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Book Reviews   |    
Ethical Dilemmas: Sexuality and Developmental Disability
Reviewed by Katherine McLaughlin
Psychiatric Services 2004; doi: 10.1176/appi.ps.55.3.323
View Author and Article Information

edited by Dorothy M. Griffiths, Ph.D., Debbie Richards, Paul Federoff, M.D., F.R.C.P., and Shelley L. Watson, M.Ed.; Kingston, New York, NADD Press, 2002, 483 pages, $34.95 softcover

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There is a myth that people with developmental disabilities are not sexual. Ethical Dilemmas: Sexuality and Developmental Disabilities dispels this myth by clearly delivering three vital messages: people with developmental disabilities are sexual beings and have the right to be sexual; sex and sexuality are positive aspects of all people's lives; and it is our responsibility and duty as professionals to provide persons who have developmental disabilities with support and information about sexuality. These messages, along with the overview of issues that can and will arise when sexuality is addressed among people with developmental disabilities, make Ethical Dilemmas an invaluable resource.

The topics addressed in this book were determined by a survey of professionals who work directly with people who have developmental disabilities, which was followed by a conference to discuss the selected topics. The authors found that professionals made daily decisions having to do with sexuality, yet they did not have much guidance or understanding of the relevant issues in order to make these decisions. The purpose of the book, therefore, is to inform professionals of the myriad ethical dilemmas that appear when approaching this topic and how to work through these dilemmas in the best interest of the people they work with. In addition, the book will hopefully inspire further research and focus on this underserved population.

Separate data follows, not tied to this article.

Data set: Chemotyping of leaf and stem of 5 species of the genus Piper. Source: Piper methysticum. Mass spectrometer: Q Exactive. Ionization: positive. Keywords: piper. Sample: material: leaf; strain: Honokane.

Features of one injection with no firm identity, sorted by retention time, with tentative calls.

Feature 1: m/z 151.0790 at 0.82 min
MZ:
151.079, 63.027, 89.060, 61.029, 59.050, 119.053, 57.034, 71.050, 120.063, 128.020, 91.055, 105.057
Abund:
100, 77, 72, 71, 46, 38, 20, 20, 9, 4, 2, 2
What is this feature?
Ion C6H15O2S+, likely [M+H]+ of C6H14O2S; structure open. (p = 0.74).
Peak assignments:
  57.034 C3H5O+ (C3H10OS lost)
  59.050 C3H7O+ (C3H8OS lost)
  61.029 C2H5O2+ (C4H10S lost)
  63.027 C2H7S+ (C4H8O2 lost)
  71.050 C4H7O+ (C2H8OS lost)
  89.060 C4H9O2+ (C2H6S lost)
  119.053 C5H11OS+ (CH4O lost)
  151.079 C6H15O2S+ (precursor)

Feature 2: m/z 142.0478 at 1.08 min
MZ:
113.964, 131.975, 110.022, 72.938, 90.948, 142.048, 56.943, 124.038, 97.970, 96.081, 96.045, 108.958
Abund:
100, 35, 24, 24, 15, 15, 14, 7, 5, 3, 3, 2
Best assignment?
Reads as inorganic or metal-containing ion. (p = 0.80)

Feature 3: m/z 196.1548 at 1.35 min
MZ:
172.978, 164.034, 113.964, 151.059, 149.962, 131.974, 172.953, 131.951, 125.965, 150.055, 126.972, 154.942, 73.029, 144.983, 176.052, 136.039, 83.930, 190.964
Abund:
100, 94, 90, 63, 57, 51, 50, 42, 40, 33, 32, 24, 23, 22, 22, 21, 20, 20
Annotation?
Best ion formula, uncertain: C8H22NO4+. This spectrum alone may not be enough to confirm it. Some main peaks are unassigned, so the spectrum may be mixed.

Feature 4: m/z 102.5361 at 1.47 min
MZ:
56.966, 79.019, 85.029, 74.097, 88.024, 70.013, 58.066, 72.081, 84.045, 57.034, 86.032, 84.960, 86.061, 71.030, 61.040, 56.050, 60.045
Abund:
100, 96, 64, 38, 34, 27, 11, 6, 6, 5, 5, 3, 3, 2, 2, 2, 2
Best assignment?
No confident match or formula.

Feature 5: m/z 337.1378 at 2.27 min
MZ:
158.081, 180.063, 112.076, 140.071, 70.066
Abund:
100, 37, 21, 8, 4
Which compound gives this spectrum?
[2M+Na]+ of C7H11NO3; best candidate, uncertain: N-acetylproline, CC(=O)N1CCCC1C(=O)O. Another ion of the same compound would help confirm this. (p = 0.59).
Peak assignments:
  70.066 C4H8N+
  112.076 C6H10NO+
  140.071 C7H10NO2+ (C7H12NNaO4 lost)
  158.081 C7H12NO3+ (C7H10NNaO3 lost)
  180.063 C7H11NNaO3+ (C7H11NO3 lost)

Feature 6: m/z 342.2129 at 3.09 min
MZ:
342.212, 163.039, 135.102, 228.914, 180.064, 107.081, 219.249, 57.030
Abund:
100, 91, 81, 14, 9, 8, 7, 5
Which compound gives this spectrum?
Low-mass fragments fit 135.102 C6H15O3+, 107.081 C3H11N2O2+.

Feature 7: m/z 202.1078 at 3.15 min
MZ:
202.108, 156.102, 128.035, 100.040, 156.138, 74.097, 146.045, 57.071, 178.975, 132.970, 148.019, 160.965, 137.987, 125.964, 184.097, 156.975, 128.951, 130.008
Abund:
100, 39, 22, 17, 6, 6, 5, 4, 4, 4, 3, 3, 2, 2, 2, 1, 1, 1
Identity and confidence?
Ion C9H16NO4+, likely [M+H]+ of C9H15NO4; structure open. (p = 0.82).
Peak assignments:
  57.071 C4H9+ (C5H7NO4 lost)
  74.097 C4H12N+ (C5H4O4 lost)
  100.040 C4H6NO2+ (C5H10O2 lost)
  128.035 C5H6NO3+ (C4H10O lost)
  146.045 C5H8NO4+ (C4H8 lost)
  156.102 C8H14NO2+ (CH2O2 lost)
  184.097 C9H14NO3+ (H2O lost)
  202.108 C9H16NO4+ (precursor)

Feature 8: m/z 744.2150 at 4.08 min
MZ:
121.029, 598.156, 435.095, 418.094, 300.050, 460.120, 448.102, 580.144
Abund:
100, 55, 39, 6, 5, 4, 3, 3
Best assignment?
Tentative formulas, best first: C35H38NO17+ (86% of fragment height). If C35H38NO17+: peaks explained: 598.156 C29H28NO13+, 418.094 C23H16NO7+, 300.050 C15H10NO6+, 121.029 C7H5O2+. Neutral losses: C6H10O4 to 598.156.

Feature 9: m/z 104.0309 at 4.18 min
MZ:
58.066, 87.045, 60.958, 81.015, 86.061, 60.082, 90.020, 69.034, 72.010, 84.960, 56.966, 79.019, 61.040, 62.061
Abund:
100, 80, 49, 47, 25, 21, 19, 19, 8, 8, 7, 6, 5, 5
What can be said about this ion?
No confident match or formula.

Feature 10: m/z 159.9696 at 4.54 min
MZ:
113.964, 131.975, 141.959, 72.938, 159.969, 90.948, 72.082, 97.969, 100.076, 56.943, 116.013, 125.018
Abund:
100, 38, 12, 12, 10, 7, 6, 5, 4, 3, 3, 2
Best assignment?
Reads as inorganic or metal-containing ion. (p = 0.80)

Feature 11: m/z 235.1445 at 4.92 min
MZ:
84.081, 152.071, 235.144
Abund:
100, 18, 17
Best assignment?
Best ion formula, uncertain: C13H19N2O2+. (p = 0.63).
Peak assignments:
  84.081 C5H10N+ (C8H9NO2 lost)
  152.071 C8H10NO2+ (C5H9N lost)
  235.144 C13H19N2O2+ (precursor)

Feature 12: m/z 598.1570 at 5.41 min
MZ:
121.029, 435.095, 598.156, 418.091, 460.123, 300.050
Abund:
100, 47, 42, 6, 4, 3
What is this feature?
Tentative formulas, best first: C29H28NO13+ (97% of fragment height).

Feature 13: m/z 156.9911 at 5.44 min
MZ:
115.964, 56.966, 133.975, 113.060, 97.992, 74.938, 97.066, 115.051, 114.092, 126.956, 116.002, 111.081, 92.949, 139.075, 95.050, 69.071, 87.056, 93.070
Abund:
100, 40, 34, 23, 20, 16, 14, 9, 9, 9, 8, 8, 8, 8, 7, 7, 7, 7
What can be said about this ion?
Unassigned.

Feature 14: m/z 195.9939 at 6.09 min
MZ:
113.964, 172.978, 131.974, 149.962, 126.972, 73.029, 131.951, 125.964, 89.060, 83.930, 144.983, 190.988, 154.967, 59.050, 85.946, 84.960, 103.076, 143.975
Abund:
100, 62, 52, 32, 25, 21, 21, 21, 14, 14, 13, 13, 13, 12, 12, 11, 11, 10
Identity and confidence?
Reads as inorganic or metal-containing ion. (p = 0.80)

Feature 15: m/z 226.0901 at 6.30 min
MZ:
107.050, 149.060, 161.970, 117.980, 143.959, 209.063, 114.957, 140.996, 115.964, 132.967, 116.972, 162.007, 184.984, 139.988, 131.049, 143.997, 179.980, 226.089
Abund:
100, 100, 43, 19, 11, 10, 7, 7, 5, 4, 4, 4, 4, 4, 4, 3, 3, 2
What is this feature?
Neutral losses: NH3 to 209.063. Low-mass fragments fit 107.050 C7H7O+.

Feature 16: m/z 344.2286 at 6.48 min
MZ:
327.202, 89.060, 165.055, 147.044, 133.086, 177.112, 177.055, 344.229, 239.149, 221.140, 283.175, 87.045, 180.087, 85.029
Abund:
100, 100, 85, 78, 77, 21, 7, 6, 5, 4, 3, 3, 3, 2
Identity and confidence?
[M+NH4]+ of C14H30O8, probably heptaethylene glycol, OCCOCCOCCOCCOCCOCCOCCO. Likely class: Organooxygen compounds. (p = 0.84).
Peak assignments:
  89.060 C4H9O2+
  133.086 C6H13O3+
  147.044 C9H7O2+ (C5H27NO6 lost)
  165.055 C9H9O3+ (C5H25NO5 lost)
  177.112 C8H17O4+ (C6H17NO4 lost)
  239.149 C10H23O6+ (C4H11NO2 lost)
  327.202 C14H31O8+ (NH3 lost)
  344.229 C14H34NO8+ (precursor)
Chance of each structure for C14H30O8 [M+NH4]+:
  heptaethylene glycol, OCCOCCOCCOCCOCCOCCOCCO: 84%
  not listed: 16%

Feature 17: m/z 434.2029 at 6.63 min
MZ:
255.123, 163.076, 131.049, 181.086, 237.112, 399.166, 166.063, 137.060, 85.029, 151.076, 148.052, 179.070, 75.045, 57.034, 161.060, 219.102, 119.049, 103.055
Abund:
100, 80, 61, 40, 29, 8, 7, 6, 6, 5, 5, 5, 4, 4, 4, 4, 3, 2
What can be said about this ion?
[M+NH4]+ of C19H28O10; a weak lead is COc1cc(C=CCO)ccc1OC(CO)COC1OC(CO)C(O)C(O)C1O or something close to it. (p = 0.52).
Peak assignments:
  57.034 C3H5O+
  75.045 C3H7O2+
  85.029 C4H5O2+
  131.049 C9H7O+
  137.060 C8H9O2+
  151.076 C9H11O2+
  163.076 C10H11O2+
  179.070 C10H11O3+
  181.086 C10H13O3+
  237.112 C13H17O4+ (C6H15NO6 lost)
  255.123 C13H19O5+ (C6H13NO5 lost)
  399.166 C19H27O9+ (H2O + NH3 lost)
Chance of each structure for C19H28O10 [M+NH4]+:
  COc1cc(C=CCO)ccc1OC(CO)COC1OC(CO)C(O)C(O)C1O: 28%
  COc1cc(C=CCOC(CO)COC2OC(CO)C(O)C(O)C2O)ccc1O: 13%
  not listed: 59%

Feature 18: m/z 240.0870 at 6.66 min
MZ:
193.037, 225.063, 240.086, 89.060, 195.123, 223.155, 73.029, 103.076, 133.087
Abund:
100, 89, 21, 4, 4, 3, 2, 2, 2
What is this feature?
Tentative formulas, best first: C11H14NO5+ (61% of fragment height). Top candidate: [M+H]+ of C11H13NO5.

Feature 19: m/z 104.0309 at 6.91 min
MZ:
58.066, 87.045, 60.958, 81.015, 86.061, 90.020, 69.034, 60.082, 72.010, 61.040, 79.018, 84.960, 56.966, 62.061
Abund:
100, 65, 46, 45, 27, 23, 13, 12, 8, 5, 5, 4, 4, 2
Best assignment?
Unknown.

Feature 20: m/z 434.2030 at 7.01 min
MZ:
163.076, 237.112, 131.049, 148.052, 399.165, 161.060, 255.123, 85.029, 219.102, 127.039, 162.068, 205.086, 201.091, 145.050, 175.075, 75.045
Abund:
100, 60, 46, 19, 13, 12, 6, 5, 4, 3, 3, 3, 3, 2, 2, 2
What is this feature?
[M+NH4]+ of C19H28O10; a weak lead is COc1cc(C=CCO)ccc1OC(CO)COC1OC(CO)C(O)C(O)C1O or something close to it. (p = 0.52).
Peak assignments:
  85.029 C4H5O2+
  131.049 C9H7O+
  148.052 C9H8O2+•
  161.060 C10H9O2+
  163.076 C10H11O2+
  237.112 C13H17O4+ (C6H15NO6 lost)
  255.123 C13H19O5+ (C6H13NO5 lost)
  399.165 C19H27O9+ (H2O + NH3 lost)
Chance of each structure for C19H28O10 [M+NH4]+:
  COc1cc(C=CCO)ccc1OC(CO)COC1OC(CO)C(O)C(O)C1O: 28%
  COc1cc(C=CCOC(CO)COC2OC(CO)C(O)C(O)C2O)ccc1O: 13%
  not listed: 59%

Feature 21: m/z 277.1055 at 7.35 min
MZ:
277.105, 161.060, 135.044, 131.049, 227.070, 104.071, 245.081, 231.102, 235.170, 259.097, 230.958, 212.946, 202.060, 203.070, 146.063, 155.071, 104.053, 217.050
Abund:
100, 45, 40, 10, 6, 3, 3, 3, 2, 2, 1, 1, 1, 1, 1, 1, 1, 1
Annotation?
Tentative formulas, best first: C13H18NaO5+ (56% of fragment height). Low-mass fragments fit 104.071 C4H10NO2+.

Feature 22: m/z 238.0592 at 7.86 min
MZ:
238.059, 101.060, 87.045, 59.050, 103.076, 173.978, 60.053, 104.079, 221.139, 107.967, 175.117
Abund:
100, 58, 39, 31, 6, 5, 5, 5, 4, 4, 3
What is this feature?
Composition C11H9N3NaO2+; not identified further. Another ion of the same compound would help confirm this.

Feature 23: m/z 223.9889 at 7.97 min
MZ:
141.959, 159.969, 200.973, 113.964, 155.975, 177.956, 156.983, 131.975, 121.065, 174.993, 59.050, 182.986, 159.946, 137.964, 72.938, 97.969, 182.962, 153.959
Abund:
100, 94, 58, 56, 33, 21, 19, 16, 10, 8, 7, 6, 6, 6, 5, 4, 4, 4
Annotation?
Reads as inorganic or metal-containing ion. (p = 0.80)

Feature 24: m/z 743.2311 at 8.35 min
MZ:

Topics addressed include developing agency policies on sexual behavior, consent in sexual relations, sexuality education, prevention of sexual abuse, parents who have intellectual disabilities, inappropriate sexual behaviors, working with sexual offenders, and sexual offense and the legal system. Two chapters in particular highlight what are perhaps the most important ideas around sexuality and developmental disabilities: the chapter on sexual policies in agencies that support persons with developmental disabilities, and the chapter on sexuality education. Using scenarios, the authors demonstrate the need for up-to-date, sex-positive, and inclusive agency policies surrounding behavior.

In one scenario, a staff person in an agency that has long ignored sexuality issues abuses a man who has a developmental disability. Because there was never any discussion about appropriate touch, the man with the developmental disability had no idea that this touch was abusive, and no procedures were in place for reporting the abuse and supporting him. In addition to recommending issues that agencies should think about, this chapter also highlights the challenges agencies face when creating policies and procedures to support individuals as sexual beings, as well as the staff who serve them.

The chapter on sexuality education emphasizes the importance of providing education to people with developmental disabilities so that they can have sexually healthy lives, particularly from an abuse-prevention standpoint. This chapter clearly delineates the topics that need to be covered in discussions of sexuality as well as strategies to help people with developmental disabilities understand important points about sexuality.

Ethical Dilemmas is full of information and recommendations. Although the book is not specifically written for mental health care workers, it offers an in-depth look at the issues and will be helpful for anyone who works with people who have developmental disabilities.

Ms. McLaughlin is affiliated with Planned Parenthood in Keene, New Hampshire.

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